Morning must reads for Monday, May 15, 2017

Good Monday morning from Salt Lake City. Today is the 135th day of the year. There are 230 days remaining in 2017. Today is the 116th day of Donald Trump’s presidency.

McAdams’ favorability ratings take a hit. Chaffetz is telling colleagues he’s heading to Fox News. North Korea conducts a successful missile test.

The clock:

  • 5 days until the Utah Republican State Convention (5/20/2017)

  • 33 days until the Utah Democratic State Convention at Weber State University (6/17/2017)

  • 176 days until the 2017 municipal elections (11/7/2017)

  • 252 days until the opening day of the 2018 Utah Legislature (1/22/2018)

  • 297 days until the final day of the 2018 Utah Legislature (3/8/2018)

  • 540 days until the 2018 midterm elections (11/6/2018)

  • 1,268 days until the 2020 presidential election (11/3/2020)

Today’s political TL; DR –

  • NEW POLL: Salt Lake County Mayor Ben McAdams gets good, but not great, favorable ratings from voters inside Salt Lake County. However, he has some work ahead of him if he wants to run for a statewide office down the road [Utah Policy].
  • was the first to report that Rep. Jason Chaffetz may be looking at taking a job with Fox News Channel once he steps down from Congress. Now, Chaffetz is reportedly telling colleagues in Washington that he indeed is on the verge of jumping to a television gig [Utah Policy].
  • Sen. Mike Lee says President Trump is “fully cooperating” with the FBI probe into Russia’s interference in the 2016 election [Utah Policy].
  • LaVarr Webb argues that the media has been unfair to President Donald Trump, but the president has also committed a number of unforced errors [Utah Policy].
  • Our “Political Insiders” say the race to be the next Utah GOP Chairman is a toss up between James Evans and Rob Anderson [Utah Policy].
  • President Donald Trump is reportedly considering a huge shakeup of the West Wing staff, which could include firing chief strategist Steve Bannon, chief of staff Reince Priebus and press secretary Sean Spicer [Utah Policy].
  • North Korea conducted their most successful missile launch in recent years, testing a rocket they claim can reach the United States. Experts say the new missile represents a significant step up of North Korea’s technical capabilities [Politico]. North Korea has rapidly accelerated their missile program significantly over the past three years [Wall Street Journal].
  • President Donald Trump is racing to find a replacement for fired FBI Director James Comey [Wall Street Journal]. At least eight candidates for the job were interviewed over the weekend [CNN].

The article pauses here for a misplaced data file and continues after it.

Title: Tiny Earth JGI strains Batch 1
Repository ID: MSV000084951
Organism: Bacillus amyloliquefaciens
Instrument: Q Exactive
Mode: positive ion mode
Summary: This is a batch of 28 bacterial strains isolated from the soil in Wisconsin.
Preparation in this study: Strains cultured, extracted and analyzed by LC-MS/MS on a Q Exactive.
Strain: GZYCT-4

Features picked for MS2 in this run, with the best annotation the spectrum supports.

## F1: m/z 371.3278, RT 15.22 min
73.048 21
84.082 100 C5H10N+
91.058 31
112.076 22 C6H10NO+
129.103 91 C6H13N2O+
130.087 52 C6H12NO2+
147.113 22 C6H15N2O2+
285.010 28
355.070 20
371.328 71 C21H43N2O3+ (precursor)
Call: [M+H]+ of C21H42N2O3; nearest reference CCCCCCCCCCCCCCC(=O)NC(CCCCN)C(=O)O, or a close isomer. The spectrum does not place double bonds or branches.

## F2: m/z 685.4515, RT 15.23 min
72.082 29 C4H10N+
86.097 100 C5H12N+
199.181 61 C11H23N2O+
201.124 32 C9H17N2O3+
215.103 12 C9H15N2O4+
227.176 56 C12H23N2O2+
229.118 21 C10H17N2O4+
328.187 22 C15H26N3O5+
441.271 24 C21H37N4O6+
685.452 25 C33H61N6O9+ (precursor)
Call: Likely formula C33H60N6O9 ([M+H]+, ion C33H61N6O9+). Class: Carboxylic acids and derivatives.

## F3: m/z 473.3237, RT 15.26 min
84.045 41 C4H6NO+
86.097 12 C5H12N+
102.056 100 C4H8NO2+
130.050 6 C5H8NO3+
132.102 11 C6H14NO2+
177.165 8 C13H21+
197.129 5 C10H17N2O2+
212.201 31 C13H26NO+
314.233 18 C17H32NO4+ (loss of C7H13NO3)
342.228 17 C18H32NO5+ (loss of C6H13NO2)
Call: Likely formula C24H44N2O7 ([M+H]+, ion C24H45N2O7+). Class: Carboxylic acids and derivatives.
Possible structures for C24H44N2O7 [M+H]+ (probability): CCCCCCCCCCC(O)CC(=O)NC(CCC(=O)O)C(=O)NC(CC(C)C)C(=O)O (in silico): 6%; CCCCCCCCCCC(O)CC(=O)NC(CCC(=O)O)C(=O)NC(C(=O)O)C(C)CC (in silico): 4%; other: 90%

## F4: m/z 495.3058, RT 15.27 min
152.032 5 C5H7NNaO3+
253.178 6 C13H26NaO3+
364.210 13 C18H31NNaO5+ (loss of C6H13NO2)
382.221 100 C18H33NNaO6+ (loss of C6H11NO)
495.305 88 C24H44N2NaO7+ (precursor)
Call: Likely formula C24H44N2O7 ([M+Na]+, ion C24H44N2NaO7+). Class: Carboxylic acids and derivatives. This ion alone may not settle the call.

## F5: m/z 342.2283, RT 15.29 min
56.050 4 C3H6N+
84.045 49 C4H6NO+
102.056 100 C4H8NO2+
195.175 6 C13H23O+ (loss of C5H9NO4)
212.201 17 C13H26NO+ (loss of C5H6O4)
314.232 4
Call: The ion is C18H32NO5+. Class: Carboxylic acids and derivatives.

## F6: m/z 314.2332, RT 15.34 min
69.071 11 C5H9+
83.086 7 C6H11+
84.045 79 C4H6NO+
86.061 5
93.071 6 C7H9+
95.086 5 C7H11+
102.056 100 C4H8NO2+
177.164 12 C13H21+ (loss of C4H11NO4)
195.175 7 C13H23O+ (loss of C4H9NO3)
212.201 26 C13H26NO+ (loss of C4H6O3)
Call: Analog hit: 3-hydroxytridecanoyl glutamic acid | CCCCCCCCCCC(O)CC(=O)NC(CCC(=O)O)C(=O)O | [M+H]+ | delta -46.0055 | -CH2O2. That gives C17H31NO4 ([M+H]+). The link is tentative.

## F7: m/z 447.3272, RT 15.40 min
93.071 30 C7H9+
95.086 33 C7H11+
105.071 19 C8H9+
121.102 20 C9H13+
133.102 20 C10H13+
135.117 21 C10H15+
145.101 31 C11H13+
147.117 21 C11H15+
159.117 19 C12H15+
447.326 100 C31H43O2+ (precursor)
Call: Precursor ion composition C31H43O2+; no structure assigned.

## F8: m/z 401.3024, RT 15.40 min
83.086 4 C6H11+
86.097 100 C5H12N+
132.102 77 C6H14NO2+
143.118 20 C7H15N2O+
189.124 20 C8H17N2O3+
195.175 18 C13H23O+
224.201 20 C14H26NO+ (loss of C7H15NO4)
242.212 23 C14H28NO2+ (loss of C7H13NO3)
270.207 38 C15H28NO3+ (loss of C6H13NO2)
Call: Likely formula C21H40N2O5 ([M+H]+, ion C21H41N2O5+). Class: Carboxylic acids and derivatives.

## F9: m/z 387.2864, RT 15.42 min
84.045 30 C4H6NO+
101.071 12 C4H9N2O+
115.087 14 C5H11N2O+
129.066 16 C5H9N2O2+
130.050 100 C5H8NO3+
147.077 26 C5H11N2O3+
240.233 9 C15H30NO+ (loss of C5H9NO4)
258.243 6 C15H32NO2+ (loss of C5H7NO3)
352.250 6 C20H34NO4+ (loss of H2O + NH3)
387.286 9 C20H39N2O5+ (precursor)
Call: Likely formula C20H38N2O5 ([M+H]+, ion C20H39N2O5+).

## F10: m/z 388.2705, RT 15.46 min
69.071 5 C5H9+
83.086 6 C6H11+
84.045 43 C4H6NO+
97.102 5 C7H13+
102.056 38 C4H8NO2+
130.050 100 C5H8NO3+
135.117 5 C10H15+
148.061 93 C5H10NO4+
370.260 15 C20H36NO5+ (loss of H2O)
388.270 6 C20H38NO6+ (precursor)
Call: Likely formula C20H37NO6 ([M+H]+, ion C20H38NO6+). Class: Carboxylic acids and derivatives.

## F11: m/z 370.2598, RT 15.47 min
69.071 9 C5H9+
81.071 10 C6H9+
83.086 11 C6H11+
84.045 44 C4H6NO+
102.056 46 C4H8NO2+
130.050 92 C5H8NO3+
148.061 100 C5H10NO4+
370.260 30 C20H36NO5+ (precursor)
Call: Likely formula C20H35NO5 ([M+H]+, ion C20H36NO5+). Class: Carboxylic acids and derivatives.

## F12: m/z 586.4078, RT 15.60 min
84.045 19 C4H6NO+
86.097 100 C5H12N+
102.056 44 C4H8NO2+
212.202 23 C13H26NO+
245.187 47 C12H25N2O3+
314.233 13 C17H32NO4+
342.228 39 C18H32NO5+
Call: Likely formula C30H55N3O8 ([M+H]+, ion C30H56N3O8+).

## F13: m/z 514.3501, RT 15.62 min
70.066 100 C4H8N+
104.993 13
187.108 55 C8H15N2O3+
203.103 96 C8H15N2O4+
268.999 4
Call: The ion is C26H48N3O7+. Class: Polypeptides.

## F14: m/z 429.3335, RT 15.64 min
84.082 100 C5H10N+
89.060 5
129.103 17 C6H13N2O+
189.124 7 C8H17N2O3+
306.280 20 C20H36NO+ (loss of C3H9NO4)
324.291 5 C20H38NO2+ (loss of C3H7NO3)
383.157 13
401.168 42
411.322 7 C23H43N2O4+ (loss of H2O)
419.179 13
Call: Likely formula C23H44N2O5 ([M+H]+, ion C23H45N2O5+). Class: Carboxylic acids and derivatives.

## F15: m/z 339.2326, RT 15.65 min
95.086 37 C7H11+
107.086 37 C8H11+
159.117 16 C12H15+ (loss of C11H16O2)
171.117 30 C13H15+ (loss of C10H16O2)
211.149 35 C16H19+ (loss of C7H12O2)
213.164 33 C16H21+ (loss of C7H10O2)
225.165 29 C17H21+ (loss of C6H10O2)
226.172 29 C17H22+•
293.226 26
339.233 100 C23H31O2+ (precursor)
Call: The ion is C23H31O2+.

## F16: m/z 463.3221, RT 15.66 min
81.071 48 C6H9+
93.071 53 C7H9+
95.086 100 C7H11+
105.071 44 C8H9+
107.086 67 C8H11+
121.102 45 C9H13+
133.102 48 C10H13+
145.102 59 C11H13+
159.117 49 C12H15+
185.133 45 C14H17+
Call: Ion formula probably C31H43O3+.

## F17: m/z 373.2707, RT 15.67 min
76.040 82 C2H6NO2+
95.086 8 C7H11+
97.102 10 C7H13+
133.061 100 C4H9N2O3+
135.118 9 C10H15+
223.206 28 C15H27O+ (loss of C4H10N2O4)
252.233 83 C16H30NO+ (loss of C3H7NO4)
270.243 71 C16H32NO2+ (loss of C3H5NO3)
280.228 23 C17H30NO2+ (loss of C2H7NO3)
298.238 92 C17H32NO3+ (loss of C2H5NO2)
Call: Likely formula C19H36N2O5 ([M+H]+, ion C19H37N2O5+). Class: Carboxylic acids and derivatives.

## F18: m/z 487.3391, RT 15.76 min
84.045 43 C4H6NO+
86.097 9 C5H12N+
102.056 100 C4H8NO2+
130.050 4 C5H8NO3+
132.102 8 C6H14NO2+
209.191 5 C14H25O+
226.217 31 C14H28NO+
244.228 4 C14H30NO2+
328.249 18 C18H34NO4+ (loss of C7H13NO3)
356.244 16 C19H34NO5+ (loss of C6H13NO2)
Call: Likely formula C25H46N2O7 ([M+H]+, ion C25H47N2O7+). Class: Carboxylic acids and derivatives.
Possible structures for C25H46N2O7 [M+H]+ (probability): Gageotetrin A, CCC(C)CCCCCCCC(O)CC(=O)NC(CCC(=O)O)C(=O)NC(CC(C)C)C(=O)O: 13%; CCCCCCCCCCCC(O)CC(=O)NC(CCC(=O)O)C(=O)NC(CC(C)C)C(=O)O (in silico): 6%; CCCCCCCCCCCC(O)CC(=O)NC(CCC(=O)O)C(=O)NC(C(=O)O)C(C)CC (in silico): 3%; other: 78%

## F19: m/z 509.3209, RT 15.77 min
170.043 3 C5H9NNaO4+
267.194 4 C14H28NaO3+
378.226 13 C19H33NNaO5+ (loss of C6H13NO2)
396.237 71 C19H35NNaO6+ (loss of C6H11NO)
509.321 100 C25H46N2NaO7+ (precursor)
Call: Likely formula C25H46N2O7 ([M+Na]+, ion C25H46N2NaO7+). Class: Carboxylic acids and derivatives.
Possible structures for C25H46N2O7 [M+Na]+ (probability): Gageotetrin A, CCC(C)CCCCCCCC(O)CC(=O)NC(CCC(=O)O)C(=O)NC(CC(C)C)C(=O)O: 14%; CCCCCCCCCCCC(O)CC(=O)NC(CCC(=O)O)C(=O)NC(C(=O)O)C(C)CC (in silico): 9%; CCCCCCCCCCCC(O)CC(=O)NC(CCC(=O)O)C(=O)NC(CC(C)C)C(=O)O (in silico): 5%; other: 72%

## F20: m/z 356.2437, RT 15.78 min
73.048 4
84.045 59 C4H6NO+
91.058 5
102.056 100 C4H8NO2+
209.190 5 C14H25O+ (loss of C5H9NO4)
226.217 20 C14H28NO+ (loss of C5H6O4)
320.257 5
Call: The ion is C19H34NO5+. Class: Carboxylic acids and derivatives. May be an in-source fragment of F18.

• Democrats in Congress smell blood in the aftermath of Trump’s firing of Comey. They plan to use the controversy to slow down Trump’s political agenda, and could go so far as to shut down the government unless a special prosecutor is appointed to head up the Russia investigation [Axios].
  • Former director of national intelligence James Clapper said Trump’s dismissal of Comey is “eroding” the system of checks and balances in Washington [Associated Press].
  • President Donald Trump threatened James Comey over Twitter, insinuating he may have secretly taped his conversations with the former FBI Director. That may well have happened as former employees of Donald Trump say he routinely taped conversations before he became president [Wall Street Journal]. Several Republicans and Democrats say if Trump does have tapes of his conversations with Comey, he should turn them over to Congress [Washington Post].
  • Republican Senators are considering massive cuts to Medicaid [Wall Street Journal]. Republicans in the House are weighing slashing food stamps, welfare and even making big reductions in veterans’ benefits [Politico].
  • Following Interior Secretary Ryan Zinke‘s visit to Utah to discuss public lands issues, many Native Americans say they feel marginalized [Washington Post].
  • The massive ransomware attack that crippled hospitals and government agencies in 150 countries is expected to spread even more as the world gets back to work on Monday [New York Times]. 
  • Rep. Chris Stewart holds a town hall meeting in Richfield. His reception there was markedly different from a previous public event in Salt Lake City [City WeeklyTribune].
  • Rep. Adam Gardiner wants to raise the minimum age to get married in Utah from 15 to 16 [Associated Press].
  • Whether to continue or end the Utah GOP’s lawsuit over SB54 is center stage in the race to be the next chairman of the state party [Deseret News]. 
  • Rob Craig, the newly elected chairman of the Utah County GOP promises to bring a new management style to the job [Daily Herald].
  • Jon Huntsman Sr. said in a two-page newspaper ad that the University of Utah “instigated” the trouble with the Huntsman Cancer Institute, and that the University still owes the HCI $54 million [Deseret News, Tribune].
  • Whoops! A basic accounting error exposed excessive compensation for two Kane County employees, which has now spiraled into a criminal investigation [Tribune].
  • Utah is one of two states still not complying with federal guidelines to prevent prison rape [Tribune].
  • For the fourth straight year Mormons Building Bridges, which aims to foster better relations between Mormons and the LGBTQ community, has been denied a spot in the annual Days of ’47 Parade [Tribune].

On this day in history:

  • 1911 – The Supreme Court ordered the dissolution of Standard Oil Co., ruling it violated the Sherman Antitrust Act.
  • 1969 – Supreme Court Justice Abe Fortas resigned amid a controversy over his past legal fees.
  • 1972 – Alabama Gov. George Wallace was shot while campaigning for the Democratic presidential nomination in Laurel, Md., and left permanently paralyzed below the waist.
  • 2006 – Saddam Hussein refused to enter a plea at his trial in Iraq for crimes against humanity, insisting he was still the country’s president.